Jan 30, 2015 News
With requests for tax exemptions, duty free concessions and a promise of a mega US$70M investment in the local fish sector, the attention of local operators’ remains fixed on the Agriculture Ministry as fears of a Chinese “takeover” of the industry persist.
Being mindful of the use of advanced fishing equipment, facilities and fishing vessels that double the size of local operators, members of the industry are nervous. This was reaffirmed yesterday when several large and small operators in the fishing industry reiterated their non-support for any approval of the foreign company, Fuzhou Hongdong Pelagic Fishery Co. Ltd. or any other “outsider” seeking to operate alongside local fishermen.
The Chinese company is asking the Guyanese government for 30 fishing licences to operate 30 trawlers and two auxiliary crafts. It will make the catches, process and export it. It will also bring all items, including food, promising mainly employment in processing plants for locals.
The business proposal is currently being considered by government. But this issue comes while authorities are demanding that local fishermen reduce their fleet because of depleted fish stocks. The operators are even more concerned that apart from the size of the operation, the foreign company may have another unfair advantage if the exemptions requested are granted. They noted further that Guyana stands to benefit very little from this venture.
Retired fisherman, Leon Reid, of Leon Reid Fish Supply Enterprise located on Lombard Street, has been in the industry for over 40 years. He believes that the government should stay away from the Chinese proposal since it will significantly damage an already struggling industry. He was speaking specifically to Trawler fishing for seabob and other products found in “indoor fishing”.
He said currently there are limited supplies compared to five to six years ago. He attributed this to local fishing practices which will involve some of the very equipment that the Chinese propose to use if granted permission. He added that consumers stand to suffer, as seafood prices will raise when the already depleted stock will be exported.
For this reason, measures are in place by the relevant departments of the Agriculture Ministry to ensure the replenishing of dwindling stocks. These include closed seasons and fleet reductions. Dragnet fishing or seine fishing is one method that is contributing heavily to diminishing stocks as this destroys breeding grounds, reefs, and ploughs up the seabed, particularly with constant fishing activity in a particular area.
The method used when fishing for shrimp also sees very small fish of various species being trapped. They are usually thrown back overboard, but in the end, fishermen throw back more than their actual catch. If these large amounts of small fish are caught unintentionally before maturity, the depletion of stocks is expected.
The veteran fisherman said that the Chinese proposal and that of any outsider wanting to enter this aspect of fishing should be rejected.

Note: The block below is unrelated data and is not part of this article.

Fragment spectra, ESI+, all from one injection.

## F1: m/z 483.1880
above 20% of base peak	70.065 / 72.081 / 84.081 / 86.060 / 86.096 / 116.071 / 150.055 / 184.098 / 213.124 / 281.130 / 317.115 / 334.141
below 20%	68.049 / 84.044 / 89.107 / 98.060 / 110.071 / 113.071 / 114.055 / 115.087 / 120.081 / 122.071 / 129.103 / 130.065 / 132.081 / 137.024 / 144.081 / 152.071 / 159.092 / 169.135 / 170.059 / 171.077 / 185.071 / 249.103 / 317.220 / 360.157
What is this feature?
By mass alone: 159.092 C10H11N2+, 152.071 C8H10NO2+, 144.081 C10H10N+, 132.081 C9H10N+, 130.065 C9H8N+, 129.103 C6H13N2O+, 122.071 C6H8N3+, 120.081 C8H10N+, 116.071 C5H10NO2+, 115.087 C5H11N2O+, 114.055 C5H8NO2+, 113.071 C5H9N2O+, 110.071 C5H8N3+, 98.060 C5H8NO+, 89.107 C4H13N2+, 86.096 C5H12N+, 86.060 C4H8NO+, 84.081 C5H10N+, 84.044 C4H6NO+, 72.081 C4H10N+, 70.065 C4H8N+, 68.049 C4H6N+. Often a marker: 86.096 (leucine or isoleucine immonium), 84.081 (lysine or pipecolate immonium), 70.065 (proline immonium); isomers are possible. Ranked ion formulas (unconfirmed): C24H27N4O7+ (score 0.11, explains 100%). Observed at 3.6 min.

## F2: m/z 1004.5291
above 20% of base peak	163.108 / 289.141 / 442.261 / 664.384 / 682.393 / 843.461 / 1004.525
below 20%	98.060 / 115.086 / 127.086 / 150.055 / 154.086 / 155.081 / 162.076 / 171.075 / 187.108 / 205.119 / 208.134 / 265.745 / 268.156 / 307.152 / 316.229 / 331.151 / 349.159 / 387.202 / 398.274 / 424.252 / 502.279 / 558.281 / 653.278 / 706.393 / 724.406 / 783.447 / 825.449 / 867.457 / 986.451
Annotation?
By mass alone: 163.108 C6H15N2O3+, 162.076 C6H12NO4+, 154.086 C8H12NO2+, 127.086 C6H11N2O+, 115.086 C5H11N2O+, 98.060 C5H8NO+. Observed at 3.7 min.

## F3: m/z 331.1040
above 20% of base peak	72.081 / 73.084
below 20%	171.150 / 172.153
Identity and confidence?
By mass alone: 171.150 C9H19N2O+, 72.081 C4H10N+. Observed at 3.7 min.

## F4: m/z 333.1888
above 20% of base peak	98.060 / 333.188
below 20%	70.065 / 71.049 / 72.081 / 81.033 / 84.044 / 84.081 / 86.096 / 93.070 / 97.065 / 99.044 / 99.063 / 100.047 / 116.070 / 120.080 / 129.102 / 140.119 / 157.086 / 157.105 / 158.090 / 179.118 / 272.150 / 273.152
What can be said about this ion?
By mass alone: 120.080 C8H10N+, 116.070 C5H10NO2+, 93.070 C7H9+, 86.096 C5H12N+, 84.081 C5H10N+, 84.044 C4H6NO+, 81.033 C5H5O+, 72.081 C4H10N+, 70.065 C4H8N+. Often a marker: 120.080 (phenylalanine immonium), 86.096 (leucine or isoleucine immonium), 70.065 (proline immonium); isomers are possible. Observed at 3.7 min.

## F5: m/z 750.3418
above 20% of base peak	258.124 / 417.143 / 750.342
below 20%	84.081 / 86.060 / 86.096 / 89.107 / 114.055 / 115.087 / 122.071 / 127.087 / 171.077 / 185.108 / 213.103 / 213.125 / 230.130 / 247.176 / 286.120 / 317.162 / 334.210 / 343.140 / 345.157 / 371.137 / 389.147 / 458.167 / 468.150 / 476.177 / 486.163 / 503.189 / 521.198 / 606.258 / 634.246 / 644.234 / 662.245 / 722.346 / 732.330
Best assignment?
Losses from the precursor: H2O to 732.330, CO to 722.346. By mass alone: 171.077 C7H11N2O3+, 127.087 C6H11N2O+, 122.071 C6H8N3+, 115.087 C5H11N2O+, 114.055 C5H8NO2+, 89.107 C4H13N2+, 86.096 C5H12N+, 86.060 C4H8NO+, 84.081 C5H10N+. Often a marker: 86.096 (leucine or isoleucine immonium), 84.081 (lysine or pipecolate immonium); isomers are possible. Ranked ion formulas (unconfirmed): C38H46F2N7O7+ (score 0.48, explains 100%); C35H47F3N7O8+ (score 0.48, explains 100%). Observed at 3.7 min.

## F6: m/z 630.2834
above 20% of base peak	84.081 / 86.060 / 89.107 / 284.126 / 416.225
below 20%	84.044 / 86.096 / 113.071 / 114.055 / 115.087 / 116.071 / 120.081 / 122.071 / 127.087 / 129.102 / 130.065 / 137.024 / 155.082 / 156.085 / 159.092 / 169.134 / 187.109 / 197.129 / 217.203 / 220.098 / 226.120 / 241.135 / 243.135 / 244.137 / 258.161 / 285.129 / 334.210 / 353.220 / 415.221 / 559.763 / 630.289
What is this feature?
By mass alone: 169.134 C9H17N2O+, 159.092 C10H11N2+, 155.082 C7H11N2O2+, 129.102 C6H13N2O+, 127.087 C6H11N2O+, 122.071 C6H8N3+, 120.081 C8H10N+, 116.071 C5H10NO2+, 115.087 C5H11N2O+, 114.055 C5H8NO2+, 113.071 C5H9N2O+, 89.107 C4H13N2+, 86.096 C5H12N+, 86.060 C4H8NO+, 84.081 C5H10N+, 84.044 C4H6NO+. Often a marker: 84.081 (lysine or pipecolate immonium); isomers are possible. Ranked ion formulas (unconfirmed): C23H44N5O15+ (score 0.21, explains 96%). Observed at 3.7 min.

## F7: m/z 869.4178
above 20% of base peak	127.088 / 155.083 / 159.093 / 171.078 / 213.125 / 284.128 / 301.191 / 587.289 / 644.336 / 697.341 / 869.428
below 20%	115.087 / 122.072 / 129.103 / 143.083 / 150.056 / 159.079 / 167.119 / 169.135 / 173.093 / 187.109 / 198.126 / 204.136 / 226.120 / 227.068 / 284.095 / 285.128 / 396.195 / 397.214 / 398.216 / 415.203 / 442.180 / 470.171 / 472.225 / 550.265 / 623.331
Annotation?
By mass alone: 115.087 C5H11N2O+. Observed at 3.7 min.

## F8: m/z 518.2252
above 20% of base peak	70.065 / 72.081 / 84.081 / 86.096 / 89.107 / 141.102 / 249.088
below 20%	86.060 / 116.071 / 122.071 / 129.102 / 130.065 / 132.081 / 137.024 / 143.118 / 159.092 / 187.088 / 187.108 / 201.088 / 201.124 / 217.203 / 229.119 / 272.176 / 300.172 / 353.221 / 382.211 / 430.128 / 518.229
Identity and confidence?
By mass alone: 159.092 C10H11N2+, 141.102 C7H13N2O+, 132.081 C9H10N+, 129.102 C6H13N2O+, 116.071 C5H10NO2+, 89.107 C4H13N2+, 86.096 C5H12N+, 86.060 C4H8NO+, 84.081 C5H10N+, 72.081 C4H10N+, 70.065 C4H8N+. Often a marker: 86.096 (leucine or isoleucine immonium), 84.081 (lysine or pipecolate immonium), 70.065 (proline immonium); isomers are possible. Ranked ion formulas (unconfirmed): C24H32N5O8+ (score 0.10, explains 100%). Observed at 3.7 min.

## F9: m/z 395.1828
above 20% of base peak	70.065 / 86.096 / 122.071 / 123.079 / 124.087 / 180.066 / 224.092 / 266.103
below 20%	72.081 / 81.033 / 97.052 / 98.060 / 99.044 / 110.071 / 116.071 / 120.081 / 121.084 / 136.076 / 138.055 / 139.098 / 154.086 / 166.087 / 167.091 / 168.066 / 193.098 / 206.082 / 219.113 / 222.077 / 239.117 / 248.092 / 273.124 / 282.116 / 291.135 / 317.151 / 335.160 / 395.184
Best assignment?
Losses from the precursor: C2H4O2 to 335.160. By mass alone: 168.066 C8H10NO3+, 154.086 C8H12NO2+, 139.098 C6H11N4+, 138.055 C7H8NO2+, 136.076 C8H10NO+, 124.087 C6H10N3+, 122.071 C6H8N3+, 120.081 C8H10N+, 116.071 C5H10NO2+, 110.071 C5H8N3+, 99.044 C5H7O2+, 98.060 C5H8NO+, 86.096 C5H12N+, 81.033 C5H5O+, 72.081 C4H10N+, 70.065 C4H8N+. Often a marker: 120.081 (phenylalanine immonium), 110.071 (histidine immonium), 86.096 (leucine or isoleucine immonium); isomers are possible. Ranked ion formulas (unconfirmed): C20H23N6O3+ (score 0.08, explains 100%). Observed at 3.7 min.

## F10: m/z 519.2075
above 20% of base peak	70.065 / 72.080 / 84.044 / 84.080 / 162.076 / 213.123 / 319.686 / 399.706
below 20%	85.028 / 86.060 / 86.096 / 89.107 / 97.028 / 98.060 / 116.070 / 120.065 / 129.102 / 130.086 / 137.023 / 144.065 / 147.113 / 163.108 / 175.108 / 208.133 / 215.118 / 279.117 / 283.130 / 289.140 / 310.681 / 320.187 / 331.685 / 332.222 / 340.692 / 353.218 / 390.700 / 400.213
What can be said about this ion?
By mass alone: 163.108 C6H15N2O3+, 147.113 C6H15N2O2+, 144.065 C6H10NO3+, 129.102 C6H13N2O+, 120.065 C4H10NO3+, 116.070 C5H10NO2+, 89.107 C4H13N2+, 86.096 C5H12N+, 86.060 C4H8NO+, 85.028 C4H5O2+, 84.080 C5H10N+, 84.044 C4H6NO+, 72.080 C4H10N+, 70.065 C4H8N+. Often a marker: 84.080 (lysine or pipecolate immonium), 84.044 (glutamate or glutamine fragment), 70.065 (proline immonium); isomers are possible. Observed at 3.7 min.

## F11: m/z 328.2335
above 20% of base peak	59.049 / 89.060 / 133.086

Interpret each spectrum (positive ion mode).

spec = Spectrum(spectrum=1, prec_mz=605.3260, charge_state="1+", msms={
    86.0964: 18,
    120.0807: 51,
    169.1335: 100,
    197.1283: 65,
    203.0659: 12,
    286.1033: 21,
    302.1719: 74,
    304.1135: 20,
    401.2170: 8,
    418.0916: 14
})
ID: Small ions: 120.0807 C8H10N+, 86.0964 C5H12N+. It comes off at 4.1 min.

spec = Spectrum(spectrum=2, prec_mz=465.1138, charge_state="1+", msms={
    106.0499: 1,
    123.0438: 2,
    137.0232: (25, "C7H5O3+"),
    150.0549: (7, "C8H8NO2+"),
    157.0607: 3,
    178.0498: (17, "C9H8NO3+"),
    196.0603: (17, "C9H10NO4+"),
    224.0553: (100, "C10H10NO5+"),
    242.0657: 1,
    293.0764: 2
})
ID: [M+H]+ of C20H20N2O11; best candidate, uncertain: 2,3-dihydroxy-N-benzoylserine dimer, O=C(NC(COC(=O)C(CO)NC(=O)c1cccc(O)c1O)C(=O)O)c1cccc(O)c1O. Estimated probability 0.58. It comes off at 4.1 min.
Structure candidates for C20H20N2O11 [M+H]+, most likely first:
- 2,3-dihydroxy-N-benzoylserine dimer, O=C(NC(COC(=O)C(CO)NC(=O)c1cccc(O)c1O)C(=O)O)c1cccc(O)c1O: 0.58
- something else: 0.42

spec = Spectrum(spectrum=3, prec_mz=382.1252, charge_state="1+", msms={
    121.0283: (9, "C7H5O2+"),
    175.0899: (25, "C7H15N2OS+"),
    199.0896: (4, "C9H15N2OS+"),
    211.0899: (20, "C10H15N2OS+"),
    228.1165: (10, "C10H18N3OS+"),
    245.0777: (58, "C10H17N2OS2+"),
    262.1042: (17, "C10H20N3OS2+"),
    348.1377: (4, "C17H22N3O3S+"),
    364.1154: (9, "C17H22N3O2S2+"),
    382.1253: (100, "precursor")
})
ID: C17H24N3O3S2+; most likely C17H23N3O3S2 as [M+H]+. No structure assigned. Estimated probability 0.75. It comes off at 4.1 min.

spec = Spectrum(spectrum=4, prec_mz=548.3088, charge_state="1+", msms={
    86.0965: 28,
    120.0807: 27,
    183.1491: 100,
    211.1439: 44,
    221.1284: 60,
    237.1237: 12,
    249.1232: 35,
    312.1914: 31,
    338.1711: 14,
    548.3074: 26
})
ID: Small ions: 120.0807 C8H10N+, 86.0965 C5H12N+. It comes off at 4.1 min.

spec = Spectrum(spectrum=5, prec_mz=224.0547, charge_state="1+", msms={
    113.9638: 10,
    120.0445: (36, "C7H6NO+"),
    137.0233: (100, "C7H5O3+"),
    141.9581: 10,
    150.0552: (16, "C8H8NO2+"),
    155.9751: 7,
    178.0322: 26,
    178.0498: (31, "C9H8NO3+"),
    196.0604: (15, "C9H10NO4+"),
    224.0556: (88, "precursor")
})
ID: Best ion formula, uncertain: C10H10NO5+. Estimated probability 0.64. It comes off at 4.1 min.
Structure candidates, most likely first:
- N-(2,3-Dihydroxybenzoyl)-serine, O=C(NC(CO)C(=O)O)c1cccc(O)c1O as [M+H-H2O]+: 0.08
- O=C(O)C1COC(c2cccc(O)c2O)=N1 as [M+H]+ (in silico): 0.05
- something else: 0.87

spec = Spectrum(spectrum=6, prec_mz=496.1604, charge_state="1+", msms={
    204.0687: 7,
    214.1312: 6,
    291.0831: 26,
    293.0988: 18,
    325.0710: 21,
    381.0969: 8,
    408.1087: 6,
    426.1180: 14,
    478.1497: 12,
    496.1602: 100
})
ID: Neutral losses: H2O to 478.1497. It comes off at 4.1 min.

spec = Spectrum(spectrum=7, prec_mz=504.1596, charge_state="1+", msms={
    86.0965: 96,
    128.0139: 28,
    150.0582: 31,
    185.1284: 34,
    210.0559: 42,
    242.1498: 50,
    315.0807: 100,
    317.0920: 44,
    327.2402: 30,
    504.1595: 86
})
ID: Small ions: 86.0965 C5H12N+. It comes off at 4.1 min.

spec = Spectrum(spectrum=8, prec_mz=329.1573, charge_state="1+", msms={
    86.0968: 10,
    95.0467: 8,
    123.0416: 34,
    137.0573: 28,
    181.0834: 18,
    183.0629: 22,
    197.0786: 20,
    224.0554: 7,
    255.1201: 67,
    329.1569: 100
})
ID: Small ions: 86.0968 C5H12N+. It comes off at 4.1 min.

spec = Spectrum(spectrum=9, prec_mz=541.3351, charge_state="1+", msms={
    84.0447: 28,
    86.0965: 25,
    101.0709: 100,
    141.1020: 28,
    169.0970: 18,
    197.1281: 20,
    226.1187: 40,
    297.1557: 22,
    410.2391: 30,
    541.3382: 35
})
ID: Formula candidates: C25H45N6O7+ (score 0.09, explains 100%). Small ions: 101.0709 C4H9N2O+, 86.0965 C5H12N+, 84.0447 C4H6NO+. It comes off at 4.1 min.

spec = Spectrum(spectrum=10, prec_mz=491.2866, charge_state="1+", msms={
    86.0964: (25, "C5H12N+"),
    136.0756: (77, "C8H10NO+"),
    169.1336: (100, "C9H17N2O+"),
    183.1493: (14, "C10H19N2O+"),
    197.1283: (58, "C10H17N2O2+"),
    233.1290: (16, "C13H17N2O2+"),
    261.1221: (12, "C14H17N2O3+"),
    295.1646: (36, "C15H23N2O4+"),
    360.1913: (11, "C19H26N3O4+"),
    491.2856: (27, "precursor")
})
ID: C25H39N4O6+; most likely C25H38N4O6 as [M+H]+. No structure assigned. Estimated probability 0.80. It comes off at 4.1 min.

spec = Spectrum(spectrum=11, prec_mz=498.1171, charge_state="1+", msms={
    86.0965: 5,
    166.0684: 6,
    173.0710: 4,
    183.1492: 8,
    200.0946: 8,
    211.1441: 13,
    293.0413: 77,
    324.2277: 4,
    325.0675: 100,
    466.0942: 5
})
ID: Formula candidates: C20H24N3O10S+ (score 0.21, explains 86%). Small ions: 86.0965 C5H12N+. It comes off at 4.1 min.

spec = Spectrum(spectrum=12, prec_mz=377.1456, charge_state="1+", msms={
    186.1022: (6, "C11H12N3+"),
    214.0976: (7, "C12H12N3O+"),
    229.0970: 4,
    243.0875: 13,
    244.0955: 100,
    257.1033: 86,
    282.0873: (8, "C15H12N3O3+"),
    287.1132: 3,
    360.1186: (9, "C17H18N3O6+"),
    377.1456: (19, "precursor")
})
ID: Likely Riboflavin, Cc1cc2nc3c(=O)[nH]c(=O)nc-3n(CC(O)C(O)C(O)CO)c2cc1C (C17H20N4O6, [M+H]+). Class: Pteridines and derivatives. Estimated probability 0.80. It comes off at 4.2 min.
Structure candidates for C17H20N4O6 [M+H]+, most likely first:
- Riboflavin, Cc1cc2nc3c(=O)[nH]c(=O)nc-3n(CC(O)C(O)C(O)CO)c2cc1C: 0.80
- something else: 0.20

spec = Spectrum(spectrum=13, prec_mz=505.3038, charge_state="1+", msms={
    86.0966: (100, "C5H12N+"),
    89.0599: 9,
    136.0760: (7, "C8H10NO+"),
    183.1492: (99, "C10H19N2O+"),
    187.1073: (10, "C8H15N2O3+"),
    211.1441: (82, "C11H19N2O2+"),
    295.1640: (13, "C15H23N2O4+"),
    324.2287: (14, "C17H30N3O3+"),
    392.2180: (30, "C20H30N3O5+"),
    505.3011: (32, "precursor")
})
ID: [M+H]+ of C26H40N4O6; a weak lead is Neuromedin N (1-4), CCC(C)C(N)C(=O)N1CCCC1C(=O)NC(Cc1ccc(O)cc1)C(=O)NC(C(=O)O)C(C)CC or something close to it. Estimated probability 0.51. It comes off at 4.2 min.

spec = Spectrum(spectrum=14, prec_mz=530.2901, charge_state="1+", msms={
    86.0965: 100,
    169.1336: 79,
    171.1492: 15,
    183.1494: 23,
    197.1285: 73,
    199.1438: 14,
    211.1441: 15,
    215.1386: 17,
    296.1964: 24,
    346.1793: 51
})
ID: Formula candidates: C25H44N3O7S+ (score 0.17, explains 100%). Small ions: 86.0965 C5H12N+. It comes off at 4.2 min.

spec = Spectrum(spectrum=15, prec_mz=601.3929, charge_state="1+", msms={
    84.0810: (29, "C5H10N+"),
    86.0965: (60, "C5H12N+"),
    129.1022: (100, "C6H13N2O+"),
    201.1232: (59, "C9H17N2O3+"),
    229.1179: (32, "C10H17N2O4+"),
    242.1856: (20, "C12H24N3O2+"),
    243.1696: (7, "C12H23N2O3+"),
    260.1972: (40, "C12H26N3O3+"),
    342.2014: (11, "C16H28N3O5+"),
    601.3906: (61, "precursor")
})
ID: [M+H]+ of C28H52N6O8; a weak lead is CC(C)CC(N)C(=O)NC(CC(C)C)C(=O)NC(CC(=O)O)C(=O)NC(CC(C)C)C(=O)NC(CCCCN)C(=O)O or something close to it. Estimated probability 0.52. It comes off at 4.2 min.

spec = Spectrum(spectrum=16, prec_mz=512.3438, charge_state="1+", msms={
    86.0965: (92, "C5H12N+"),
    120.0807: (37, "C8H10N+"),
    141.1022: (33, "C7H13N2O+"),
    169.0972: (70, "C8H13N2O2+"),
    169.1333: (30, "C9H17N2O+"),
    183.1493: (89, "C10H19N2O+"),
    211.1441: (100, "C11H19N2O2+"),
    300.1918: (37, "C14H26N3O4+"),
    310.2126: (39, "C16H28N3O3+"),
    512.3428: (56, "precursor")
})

Duane Faerber, of Fanta Seafoods on the East Coast of Demerara, agreed that the Chinese investment could be difficult for the local industry and its operators. He believes that given the current concerns which local authorities have acknowledged, expanding the industry with foreign operators “would not be right when operators are asked to reduce their fishing fleet by 10 percent every year”.
“So if you have 50 boats, you lose five every year.”
At one time, he said, Guyana was a major exporter of shrimp to North America; this is not the case anymore. He believes that measures to reduce trawlers and protect fishing grounds is a positive move since the stocks are so low that local fishermen are already seeking fishing grounds in Suriname and French Guiana, where they have to pay for licences and observe other stipulations there.
Acting President of the Guyana Association of Trawler Owners and Seafood Processors (GATOSP), Phillip Vieira, told Kaieteur News that the body maintains its non-support for the Chinese project. Acknowledging that the last say is with the government, he noted however that the government is in receipt of information as to why they think the project is not a viable one for the industry and local operators.
He said last year the association along with representatives for Artisanal fishermen, jointly expressed disapproval of the Chinese investment. They said they were given assurance by the agency that should anything be decided, consideration would be given to their concerns.
The GATOSP has since 2013 expressed concern of the possibility of licences being granted to the Chinese. They said it would have been a slap in the face of local operators and would present an unfair advantage, since local operators do not receive the exemptions that the Chinese want and they do not have the equipment to compete with them. They also claim continued destruction of the country’s fishing grounds.
The Chinese have asked the government to give preferential tax policies. They are also seeking tax exemptions on the import of fuel, living supplies, repair parts and other operation equipment and construction material that they will be bringing with them.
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